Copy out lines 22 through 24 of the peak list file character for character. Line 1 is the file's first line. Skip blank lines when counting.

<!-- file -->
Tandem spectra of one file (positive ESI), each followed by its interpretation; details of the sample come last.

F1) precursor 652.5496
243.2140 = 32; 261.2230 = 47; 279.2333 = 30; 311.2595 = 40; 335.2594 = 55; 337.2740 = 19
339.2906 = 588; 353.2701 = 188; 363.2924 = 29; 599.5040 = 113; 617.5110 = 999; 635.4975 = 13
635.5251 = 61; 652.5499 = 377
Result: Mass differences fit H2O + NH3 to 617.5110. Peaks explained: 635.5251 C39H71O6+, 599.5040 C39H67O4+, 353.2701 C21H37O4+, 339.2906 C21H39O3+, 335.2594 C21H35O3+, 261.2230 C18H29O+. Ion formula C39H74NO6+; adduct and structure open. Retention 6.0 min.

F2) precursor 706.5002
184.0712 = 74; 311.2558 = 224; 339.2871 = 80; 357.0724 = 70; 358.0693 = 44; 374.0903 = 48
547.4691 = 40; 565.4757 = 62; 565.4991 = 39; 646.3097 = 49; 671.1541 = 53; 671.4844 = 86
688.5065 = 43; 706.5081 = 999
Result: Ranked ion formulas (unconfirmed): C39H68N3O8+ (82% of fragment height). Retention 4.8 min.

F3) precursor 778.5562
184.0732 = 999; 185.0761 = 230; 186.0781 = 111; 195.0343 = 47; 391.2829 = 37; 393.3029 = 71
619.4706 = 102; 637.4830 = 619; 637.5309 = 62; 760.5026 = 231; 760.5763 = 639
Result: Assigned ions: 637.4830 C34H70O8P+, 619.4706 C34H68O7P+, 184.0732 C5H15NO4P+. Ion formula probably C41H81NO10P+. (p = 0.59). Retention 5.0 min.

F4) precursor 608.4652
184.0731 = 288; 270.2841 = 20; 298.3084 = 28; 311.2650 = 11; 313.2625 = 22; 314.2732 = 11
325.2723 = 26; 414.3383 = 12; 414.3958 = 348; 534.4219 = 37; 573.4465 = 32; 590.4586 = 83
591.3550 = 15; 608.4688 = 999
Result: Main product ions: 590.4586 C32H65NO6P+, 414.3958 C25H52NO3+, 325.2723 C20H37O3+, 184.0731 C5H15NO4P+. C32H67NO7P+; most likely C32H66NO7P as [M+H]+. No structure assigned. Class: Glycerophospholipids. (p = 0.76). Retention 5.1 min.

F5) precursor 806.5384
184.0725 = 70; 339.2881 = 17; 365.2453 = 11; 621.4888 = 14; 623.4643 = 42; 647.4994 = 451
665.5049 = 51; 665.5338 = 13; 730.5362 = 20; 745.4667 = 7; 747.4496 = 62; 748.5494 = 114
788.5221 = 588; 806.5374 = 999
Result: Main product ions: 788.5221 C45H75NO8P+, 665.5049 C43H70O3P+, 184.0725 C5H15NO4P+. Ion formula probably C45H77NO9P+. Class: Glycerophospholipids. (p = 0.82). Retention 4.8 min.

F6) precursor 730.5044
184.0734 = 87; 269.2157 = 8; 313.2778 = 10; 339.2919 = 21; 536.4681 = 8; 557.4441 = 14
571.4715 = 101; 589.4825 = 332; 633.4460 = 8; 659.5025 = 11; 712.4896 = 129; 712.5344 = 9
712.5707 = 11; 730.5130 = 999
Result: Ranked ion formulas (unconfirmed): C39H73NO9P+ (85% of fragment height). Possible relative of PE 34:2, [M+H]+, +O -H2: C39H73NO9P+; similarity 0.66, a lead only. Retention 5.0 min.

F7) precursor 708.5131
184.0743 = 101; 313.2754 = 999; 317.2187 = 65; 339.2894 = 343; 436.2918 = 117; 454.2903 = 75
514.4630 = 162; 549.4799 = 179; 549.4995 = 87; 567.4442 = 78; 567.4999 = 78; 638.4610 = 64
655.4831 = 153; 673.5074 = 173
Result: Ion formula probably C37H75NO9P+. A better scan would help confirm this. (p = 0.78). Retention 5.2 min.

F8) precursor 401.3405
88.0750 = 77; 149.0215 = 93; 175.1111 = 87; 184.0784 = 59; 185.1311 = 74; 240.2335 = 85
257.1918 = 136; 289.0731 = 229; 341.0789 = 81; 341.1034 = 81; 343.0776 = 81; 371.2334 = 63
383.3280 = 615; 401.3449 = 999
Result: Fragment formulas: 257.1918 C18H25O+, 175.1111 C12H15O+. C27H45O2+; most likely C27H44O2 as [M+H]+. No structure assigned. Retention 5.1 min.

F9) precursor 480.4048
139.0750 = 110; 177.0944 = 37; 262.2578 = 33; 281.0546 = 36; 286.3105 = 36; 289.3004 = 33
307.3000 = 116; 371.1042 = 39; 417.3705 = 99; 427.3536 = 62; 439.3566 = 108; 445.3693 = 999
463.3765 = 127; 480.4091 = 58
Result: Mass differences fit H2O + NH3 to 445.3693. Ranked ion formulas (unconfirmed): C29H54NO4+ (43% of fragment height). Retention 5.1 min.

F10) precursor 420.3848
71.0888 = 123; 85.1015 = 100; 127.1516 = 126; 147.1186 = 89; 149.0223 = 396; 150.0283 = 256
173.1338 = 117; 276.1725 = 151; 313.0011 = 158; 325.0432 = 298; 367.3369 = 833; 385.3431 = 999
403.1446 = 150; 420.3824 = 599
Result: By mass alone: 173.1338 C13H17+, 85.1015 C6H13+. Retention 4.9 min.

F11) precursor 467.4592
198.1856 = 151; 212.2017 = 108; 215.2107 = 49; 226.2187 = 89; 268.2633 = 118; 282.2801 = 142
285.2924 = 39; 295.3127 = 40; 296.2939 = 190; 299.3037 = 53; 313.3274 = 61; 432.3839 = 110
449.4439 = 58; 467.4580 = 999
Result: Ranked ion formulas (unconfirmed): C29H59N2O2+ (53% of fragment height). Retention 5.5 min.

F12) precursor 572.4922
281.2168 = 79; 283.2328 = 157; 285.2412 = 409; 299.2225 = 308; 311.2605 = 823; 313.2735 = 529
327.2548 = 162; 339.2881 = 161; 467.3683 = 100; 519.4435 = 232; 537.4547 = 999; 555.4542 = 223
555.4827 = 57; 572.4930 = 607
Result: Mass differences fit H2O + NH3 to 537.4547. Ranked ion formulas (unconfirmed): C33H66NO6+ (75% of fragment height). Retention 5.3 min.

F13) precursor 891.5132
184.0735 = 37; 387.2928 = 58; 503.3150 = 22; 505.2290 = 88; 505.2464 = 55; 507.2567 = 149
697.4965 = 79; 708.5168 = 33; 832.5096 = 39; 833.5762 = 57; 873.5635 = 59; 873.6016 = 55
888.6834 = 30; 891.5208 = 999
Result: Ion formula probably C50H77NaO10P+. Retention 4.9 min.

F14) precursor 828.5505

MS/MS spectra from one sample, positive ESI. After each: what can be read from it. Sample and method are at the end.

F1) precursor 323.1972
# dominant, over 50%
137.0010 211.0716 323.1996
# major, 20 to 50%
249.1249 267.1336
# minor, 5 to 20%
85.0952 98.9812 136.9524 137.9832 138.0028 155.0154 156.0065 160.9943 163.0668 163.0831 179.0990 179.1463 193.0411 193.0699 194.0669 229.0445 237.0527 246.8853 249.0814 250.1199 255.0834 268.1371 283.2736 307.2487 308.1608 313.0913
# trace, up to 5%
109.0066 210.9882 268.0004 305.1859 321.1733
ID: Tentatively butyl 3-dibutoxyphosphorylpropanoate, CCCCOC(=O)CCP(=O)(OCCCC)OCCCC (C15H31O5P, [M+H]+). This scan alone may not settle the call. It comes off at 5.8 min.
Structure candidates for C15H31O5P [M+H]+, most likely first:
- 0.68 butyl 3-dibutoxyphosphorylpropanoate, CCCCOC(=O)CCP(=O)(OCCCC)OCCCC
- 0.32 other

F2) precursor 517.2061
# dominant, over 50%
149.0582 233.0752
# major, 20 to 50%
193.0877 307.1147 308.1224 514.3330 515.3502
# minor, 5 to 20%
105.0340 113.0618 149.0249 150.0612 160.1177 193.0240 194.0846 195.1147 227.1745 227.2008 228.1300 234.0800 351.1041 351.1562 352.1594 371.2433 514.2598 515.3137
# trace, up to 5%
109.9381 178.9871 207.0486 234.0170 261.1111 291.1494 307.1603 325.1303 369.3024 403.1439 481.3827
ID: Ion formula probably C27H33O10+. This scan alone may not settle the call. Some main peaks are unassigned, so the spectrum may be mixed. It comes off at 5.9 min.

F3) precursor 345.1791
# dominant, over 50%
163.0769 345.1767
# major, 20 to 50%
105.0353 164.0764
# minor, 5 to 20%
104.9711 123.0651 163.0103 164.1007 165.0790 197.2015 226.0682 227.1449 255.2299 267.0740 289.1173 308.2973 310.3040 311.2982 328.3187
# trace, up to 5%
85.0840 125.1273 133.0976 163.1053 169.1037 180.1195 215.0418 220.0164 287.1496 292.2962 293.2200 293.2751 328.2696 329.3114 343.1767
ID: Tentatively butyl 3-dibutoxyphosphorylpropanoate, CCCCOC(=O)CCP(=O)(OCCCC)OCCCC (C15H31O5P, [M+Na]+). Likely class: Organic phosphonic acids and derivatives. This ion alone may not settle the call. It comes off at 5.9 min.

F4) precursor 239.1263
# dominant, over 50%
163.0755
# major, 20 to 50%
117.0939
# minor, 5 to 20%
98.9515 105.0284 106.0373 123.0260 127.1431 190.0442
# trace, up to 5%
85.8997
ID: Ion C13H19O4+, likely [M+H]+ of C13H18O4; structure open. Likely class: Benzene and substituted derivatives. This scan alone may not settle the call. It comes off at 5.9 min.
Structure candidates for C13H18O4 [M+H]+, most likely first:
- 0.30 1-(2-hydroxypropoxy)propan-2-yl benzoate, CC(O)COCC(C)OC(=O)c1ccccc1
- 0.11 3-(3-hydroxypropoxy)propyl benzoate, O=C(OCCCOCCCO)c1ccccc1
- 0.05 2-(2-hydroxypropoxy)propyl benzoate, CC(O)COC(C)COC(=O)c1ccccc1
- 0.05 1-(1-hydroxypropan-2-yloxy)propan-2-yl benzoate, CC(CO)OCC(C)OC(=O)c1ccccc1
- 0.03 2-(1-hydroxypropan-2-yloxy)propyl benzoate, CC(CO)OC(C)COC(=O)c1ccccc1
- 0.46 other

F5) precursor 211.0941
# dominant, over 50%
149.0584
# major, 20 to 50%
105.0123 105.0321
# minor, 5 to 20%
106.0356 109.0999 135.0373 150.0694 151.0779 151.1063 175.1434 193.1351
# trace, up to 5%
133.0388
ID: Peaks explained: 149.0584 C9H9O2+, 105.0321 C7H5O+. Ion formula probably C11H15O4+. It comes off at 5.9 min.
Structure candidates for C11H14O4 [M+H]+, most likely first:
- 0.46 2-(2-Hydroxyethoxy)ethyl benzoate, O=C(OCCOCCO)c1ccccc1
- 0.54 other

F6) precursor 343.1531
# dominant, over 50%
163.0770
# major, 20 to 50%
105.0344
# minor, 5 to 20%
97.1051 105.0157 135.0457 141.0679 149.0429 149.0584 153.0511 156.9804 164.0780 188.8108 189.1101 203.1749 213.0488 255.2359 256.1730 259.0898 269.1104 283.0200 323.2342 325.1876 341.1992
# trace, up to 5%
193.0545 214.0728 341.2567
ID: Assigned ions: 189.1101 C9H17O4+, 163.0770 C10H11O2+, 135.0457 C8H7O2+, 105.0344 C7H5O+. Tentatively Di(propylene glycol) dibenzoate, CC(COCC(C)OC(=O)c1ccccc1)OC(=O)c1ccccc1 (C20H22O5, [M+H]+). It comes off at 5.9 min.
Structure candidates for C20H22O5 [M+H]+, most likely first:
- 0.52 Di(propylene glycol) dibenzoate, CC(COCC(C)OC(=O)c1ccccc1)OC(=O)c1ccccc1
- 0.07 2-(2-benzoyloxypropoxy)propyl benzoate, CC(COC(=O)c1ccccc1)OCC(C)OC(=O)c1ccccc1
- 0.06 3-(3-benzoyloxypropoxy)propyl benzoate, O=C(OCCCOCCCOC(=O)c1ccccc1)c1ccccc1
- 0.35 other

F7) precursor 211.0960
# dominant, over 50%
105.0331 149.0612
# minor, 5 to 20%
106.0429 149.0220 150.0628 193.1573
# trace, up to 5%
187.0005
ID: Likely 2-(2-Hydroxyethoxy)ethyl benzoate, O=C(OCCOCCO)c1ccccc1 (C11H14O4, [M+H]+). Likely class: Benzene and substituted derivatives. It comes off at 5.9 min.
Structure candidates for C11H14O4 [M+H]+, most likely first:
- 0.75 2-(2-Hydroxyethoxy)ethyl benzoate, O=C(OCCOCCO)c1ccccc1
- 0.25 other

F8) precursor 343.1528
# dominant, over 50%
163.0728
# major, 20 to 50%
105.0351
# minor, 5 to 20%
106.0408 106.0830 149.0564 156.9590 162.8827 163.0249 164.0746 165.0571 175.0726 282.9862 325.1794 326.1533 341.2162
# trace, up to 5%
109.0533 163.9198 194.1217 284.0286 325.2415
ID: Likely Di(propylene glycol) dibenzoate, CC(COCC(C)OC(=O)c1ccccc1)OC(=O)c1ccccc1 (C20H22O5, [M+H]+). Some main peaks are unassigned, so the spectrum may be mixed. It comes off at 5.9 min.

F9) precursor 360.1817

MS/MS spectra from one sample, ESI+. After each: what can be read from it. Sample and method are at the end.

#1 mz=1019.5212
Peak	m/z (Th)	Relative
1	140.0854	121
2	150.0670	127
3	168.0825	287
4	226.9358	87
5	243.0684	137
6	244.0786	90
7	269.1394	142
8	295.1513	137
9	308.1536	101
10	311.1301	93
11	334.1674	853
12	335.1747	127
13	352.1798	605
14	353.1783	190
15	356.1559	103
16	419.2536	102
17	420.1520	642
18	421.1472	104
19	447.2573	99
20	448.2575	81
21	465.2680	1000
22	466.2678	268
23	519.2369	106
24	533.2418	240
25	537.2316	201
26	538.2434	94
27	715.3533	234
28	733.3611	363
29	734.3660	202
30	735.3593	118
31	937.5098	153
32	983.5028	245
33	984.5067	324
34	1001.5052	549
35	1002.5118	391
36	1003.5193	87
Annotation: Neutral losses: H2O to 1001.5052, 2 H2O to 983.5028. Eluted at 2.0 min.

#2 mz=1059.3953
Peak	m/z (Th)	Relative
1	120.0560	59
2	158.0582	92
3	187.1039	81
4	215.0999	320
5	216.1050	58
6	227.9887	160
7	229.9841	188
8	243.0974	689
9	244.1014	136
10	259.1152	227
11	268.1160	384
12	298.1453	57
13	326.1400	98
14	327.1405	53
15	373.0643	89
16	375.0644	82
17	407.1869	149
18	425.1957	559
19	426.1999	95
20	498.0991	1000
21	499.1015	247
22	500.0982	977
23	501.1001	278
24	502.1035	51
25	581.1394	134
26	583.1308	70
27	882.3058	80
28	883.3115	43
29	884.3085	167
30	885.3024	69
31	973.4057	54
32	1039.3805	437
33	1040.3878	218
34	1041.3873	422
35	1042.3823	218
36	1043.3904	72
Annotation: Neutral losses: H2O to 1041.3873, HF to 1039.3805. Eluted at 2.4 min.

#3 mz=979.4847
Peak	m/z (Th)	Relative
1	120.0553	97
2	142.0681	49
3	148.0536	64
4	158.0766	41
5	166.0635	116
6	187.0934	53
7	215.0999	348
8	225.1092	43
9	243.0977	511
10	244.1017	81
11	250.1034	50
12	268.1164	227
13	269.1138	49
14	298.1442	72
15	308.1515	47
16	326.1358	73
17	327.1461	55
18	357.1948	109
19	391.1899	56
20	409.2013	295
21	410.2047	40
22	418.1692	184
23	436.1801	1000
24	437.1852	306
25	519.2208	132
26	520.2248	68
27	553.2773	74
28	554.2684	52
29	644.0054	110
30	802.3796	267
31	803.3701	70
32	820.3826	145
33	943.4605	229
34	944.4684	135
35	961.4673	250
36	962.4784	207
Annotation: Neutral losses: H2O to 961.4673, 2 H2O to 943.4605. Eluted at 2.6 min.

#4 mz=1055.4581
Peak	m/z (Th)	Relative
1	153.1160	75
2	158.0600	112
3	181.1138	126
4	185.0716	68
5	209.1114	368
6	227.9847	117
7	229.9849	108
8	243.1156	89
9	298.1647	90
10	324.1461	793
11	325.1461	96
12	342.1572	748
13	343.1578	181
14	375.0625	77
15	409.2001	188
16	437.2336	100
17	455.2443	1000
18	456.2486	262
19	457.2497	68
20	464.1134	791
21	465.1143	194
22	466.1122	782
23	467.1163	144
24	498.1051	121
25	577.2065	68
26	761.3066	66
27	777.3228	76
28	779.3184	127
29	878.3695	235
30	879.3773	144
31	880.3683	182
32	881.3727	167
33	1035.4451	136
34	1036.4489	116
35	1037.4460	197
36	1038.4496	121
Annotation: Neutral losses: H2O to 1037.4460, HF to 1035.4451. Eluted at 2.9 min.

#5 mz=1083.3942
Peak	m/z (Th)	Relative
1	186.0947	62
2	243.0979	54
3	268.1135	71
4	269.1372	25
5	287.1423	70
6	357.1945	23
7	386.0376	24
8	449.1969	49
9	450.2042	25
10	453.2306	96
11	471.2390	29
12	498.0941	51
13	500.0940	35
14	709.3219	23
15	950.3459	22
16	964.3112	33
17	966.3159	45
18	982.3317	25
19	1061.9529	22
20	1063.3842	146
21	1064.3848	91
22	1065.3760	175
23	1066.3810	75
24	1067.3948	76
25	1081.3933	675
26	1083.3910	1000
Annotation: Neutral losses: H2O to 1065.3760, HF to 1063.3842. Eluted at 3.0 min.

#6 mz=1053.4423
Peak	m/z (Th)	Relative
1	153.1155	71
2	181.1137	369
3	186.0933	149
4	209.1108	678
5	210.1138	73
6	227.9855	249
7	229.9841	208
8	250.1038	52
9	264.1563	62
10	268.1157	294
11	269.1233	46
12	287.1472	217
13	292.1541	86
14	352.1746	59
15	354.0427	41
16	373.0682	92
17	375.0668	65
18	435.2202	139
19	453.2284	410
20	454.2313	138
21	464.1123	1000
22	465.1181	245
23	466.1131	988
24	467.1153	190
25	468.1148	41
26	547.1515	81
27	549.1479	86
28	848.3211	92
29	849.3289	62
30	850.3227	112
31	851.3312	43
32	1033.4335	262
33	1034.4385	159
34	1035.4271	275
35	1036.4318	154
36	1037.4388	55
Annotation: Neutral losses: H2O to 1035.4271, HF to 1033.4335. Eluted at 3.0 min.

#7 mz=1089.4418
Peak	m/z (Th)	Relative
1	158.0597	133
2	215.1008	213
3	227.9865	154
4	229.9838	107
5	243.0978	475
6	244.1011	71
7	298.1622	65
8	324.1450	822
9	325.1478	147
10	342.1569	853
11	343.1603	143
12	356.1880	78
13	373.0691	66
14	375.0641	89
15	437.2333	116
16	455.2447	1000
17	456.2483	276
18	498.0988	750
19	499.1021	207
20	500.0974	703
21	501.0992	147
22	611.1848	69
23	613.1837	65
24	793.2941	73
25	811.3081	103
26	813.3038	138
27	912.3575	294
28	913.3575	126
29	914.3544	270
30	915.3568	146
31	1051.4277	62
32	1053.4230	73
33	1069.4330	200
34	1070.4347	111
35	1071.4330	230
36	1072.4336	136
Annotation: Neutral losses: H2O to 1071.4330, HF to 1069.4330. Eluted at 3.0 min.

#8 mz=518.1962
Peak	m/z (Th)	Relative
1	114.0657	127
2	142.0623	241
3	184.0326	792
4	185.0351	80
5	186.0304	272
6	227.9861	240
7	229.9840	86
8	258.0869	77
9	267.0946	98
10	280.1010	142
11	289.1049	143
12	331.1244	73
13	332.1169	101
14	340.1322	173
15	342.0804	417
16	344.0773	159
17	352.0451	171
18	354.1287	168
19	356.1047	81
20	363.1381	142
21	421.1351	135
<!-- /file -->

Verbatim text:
184.0725 = 70; 339.2881 = 17; 365.2453 = 11; 621.4888 = 14; 623.4643 = 42; 647.4994 = 451
665.5049 = 51; 665.5338 = 13; 730.5362 = 20; 745.4667 = 7; 747.4496 = 62; 748.5494 = 114
788.5221 = 588; 806.5374 = 999